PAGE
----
The Perfect Cover Up
With many APIs exhibiting a strong, bitter taste, taste-masking is essential, particularly for pediatric patients. Dr Krizia M Karry, Global Technical Marketing Manager for Pharma Solutions at BASF, discusses how taste-masking tactics have changed over the years and how to overcome some of the common challenges in the area.
sponsored by BASF
Why is taste masking so important and how have approaches evolved over the years?
In a 2003 survey conducted by the American Association of Pediatrics, unpleasant taste was identified as the biggest barrier for completing treatment in pediatrics. Later in 2007, it was published that the average rate for compliance with treatment was only 58 percent in children, with major deterring factors attributed to formulation and palatability. These facts have helped to fuel advances in taste-masking technologies.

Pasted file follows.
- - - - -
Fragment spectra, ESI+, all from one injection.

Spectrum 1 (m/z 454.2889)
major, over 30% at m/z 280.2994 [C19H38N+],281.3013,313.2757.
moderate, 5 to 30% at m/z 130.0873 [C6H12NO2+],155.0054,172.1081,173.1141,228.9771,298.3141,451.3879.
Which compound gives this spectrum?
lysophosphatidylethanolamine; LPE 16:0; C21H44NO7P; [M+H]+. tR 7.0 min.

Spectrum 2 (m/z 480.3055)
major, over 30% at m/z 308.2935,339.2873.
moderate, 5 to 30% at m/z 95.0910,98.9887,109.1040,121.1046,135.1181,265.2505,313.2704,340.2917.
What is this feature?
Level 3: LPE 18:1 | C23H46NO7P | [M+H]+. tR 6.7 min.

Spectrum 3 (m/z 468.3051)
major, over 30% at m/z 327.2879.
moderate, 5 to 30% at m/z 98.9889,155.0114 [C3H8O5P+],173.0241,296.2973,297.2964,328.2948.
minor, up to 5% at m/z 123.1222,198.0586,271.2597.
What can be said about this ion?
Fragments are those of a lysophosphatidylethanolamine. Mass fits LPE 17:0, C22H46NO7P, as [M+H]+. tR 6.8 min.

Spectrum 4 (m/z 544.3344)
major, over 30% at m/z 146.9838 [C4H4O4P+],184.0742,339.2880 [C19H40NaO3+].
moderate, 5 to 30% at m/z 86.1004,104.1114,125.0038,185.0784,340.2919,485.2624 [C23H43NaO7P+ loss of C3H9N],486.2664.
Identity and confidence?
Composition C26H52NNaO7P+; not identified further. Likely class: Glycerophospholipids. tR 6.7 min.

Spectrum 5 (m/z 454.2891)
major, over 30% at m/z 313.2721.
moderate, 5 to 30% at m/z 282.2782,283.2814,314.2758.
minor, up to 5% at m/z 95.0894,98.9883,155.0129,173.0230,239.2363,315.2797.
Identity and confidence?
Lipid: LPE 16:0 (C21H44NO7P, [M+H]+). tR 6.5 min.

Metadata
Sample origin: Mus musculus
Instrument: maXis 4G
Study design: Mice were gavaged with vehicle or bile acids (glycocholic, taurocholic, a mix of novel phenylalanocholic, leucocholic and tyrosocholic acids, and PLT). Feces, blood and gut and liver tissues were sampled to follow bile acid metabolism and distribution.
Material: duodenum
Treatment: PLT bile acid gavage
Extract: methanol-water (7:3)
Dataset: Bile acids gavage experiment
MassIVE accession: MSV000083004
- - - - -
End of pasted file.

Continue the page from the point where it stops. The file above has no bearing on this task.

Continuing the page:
Initially, taste-masking relied mostly on the addition of sweeteners and flavors. The problem with this approach is that for very bitter compounds, such as ibuprofen, the bitterness will dominate because you can only include so much sweetener in a tablet without making it too large, or further masking the metallic taste of the sweetener. Another problem is in formulating APIs that are highly soluble and need to be administered in high doses (e.g., acetaminophen), because both the sweetener and drug will start to dissolve in the mouth, and the sweet and bitter taste receptors in the tongue will activate to trigger an unpleasant reaction in the patient.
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